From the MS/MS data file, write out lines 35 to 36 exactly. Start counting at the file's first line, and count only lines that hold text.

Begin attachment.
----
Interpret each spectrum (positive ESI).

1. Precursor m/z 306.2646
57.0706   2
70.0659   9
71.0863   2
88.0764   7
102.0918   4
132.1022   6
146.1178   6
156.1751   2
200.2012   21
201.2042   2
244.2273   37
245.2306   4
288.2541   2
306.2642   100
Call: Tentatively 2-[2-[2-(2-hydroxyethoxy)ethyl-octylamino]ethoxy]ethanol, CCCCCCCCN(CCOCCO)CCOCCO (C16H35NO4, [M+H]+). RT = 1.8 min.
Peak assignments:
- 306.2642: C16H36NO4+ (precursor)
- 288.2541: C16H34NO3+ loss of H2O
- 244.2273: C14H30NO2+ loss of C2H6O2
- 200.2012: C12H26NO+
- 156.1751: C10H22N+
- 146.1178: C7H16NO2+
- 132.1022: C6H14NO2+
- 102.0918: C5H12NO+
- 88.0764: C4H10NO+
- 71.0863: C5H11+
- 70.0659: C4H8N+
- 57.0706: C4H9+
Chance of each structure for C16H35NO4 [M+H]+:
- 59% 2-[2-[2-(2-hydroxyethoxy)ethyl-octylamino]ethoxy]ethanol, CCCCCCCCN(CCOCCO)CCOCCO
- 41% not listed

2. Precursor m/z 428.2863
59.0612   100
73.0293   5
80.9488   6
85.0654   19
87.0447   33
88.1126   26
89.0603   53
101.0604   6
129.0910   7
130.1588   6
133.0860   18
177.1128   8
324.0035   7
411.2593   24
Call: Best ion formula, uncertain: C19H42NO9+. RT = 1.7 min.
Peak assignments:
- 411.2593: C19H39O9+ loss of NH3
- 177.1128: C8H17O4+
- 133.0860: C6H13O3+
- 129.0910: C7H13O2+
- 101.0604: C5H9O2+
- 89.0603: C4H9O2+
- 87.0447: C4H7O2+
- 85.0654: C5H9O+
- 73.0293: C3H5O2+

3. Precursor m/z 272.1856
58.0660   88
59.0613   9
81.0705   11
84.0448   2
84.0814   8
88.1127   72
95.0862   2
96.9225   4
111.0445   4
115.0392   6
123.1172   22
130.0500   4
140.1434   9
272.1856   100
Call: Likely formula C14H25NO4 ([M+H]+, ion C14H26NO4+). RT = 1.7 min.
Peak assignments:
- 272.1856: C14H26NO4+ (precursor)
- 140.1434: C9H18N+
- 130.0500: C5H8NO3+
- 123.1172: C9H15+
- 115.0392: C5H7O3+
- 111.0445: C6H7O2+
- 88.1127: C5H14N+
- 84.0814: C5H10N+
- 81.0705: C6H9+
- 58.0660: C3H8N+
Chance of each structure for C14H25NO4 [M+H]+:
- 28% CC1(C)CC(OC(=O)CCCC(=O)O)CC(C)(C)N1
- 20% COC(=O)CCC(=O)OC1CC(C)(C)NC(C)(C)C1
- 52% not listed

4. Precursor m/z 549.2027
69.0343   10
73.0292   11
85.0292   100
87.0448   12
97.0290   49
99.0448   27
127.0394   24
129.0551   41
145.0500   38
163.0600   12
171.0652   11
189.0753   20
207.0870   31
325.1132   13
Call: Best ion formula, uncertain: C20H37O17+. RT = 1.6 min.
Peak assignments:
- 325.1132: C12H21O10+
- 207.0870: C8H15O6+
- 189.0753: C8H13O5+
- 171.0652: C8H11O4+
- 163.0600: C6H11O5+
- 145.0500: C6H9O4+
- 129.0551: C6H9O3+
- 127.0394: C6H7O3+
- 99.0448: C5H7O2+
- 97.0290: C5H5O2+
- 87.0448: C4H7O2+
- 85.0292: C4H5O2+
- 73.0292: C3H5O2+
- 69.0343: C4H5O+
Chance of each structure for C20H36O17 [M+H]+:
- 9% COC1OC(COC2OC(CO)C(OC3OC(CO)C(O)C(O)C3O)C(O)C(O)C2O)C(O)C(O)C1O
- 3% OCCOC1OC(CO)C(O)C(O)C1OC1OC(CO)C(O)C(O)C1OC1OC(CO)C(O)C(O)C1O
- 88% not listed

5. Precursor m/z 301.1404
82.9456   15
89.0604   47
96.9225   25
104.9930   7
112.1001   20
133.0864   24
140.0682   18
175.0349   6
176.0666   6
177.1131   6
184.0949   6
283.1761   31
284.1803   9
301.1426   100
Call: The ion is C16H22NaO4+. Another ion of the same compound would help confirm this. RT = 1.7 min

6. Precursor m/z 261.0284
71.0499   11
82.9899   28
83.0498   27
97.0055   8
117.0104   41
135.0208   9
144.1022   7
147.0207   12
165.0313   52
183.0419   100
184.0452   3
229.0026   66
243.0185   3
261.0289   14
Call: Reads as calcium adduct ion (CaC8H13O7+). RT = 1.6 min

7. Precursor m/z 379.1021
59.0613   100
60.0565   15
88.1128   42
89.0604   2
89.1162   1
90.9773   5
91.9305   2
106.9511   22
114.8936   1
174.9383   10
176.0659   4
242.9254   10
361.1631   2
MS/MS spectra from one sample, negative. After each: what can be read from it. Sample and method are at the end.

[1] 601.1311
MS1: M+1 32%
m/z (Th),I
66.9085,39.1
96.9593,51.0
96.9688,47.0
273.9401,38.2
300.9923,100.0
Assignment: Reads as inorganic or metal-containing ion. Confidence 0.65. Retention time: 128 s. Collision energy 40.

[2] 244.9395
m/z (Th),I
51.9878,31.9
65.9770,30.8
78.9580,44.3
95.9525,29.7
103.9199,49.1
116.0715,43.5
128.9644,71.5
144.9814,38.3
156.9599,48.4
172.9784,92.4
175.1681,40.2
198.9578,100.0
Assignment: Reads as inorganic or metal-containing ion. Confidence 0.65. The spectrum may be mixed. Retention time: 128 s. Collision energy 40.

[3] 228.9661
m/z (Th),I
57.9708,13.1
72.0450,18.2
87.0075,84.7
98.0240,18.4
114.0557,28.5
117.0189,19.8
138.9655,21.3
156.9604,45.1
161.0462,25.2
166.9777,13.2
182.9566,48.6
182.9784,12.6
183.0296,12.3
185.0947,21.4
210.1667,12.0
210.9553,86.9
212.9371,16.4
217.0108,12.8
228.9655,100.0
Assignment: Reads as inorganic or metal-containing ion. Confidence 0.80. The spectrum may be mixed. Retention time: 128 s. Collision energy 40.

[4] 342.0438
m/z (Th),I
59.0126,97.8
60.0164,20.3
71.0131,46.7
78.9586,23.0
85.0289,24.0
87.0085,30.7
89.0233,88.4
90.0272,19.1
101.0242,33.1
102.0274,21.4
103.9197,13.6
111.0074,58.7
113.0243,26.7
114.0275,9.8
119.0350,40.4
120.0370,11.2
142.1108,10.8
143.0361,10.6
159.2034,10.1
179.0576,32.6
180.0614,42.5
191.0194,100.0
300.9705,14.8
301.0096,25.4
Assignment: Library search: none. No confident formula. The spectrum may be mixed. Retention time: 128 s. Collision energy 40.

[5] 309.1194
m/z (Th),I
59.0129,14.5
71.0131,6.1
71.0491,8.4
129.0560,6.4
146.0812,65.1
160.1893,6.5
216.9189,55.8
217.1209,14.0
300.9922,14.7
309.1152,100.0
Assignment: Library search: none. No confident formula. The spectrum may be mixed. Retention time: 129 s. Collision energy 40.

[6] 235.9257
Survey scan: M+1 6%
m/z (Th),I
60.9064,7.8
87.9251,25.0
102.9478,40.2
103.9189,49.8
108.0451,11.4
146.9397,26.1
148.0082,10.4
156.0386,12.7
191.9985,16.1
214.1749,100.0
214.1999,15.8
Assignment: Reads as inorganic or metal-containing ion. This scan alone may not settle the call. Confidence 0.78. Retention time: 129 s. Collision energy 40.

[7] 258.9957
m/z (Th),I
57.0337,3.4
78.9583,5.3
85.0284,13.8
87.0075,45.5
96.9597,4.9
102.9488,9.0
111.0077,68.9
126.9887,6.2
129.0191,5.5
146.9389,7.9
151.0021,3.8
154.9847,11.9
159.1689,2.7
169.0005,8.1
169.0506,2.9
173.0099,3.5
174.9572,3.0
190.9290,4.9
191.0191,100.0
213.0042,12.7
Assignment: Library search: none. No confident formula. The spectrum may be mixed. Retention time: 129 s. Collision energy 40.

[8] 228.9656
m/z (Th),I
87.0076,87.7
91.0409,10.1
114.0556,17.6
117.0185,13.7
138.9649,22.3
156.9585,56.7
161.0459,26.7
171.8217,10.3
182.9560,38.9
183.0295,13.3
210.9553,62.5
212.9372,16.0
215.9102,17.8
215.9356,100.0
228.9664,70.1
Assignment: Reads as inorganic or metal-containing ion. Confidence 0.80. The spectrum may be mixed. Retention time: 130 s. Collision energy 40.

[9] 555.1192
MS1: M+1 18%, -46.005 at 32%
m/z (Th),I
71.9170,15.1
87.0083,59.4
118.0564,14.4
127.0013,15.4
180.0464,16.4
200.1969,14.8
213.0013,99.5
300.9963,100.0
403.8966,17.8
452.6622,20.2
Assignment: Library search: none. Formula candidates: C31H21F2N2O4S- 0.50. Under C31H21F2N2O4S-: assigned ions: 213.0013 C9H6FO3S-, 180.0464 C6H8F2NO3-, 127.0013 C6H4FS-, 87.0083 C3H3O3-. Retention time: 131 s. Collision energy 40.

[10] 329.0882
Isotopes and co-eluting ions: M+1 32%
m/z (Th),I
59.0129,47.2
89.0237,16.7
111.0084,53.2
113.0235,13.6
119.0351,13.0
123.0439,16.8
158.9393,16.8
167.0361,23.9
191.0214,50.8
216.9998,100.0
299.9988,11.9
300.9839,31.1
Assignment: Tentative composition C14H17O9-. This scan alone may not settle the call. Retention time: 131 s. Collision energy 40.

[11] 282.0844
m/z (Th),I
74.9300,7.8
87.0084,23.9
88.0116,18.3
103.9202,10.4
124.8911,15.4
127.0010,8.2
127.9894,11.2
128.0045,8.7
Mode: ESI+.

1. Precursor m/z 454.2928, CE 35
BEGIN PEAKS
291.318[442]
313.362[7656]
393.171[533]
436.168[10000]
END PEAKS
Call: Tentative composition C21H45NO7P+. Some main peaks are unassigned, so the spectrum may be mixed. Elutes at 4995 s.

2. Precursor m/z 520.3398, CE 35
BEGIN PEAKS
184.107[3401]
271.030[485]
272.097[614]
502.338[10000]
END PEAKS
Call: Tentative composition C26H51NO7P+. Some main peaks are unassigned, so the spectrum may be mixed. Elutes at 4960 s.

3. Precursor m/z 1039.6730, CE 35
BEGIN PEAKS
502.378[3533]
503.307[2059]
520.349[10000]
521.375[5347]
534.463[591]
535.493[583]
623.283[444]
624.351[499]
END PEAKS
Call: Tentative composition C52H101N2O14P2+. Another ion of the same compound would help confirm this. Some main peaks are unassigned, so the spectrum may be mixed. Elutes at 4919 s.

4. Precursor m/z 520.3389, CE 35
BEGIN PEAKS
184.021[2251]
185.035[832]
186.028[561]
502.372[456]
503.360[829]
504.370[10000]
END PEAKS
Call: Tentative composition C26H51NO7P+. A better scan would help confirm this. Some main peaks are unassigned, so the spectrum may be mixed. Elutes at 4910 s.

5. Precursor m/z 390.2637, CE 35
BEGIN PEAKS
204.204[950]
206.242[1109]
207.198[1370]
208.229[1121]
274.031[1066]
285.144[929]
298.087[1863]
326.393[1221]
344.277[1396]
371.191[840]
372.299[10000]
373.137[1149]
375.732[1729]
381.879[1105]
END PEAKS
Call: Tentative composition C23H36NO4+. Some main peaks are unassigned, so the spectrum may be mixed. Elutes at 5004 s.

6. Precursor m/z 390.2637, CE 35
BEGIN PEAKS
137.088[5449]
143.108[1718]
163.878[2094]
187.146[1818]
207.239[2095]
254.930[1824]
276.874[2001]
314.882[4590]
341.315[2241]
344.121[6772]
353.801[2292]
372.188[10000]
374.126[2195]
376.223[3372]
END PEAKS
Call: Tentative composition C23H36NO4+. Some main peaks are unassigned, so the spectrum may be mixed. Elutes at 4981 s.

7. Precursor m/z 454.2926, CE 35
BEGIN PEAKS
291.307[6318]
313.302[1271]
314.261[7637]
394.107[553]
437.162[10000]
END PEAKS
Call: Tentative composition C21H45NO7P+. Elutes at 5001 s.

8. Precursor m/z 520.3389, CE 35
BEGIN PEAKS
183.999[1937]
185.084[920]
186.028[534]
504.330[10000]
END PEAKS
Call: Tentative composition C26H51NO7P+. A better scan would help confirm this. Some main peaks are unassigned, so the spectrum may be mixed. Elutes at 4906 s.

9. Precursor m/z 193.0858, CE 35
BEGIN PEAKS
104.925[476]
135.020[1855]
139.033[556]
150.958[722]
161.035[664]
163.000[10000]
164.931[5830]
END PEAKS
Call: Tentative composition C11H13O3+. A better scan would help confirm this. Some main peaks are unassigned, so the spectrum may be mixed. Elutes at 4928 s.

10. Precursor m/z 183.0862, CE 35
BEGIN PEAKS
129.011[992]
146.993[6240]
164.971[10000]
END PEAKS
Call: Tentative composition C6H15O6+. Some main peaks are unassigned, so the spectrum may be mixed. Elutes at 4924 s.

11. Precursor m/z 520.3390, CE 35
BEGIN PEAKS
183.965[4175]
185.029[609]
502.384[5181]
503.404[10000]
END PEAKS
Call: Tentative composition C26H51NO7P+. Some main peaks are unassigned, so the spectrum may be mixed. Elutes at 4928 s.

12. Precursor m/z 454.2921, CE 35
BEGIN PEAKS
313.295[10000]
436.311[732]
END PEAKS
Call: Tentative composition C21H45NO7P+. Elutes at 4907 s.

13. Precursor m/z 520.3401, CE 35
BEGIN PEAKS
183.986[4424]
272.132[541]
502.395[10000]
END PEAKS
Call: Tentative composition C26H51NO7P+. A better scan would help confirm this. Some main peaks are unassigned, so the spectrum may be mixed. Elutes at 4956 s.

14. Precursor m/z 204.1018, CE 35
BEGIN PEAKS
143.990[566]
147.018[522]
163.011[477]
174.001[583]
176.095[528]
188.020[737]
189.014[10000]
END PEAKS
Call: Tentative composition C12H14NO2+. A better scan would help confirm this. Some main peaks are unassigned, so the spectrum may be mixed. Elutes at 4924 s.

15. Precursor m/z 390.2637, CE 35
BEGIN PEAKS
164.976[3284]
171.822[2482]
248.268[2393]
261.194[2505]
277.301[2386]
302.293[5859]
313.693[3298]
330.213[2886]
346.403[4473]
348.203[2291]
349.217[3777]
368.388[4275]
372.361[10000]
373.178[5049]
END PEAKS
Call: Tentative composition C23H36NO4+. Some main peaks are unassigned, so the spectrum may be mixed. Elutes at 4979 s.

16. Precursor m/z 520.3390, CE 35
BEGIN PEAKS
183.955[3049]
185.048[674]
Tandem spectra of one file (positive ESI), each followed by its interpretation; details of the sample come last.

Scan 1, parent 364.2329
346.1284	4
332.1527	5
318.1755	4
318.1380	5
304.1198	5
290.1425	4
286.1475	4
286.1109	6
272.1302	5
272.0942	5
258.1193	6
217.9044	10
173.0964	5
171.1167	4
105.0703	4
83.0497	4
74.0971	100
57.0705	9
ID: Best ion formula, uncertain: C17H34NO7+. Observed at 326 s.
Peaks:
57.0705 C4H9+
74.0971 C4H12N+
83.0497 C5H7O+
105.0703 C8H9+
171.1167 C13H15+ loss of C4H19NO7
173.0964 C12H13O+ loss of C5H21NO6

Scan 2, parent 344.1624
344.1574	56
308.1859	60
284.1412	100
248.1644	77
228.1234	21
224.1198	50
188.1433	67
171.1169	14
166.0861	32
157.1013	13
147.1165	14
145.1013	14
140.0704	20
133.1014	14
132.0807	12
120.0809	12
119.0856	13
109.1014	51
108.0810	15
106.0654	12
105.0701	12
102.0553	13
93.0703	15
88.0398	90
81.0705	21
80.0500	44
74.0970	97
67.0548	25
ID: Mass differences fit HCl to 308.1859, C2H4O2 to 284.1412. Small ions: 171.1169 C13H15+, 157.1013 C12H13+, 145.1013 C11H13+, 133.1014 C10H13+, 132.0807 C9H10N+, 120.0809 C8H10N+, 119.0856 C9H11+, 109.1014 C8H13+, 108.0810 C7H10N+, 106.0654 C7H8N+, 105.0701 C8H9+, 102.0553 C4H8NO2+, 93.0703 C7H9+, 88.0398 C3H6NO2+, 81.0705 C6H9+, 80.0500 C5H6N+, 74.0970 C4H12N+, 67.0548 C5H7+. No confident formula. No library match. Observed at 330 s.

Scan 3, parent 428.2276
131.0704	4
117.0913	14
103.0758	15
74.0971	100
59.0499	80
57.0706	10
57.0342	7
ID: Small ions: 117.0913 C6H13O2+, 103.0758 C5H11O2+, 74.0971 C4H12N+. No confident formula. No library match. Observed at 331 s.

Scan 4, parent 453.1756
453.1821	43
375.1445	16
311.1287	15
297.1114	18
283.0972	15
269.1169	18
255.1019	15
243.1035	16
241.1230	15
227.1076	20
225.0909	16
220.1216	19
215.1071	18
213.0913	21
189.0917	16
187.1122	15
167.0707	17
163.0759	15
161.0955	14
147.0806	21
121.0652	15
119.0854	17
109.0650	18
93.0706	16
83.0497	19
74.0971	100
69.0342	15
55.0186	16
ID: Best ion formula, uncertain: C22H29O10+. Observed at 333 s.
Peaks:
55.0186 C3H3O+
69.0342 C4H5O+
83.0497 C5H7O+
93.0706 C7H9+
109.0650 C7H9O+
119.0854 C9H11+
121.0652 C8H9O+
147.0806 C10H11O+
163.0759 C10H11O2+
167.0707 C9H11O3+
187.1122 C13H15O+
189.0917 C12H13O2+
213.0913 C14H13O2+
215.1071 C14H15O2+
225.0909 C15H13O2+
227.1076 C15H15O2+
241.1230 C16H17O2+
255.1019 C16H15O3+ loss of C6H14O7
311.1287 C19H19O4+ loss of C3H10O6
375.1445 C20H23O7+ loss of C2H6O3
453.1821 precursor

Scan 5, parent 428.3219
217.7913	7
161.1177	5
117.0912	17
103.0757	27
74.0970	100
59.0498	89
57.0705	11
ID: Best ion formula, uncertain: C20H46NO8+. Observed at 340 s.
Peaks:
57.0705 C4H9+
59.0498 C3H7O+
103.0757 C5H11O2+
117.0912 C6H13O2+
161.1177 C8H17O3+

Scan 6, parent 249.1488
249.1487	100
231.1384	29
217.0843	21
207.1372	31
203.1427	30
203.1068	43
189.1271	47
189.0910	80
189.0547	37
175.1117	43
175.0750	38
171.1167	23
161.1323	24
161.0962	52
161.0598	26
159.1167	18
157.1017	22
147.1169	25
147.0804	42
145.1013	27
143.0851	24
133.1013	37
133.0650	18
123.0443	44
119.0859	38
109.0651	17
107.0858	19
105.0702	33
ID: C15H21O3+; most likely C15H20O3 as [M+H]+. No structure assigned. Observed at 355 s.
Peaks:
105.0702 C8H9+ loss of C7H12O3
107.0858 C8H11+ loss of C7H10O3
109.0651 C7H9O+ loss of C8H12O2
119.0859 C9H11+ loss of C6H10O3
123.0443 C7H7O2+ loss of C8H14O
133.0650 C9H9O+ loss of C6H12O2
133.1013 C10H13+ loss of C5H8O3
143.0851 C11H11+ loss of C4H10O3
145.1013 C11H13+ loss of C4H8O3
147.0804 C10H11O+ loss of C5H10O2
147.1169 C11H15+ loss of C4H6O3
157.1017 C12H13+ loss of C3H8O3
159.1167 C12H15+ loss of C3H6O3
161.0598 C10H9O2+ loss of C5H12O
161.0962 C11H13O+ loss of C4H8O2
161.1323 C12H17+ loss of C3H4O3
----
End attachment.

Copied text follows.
59.0612   100
73.0293   5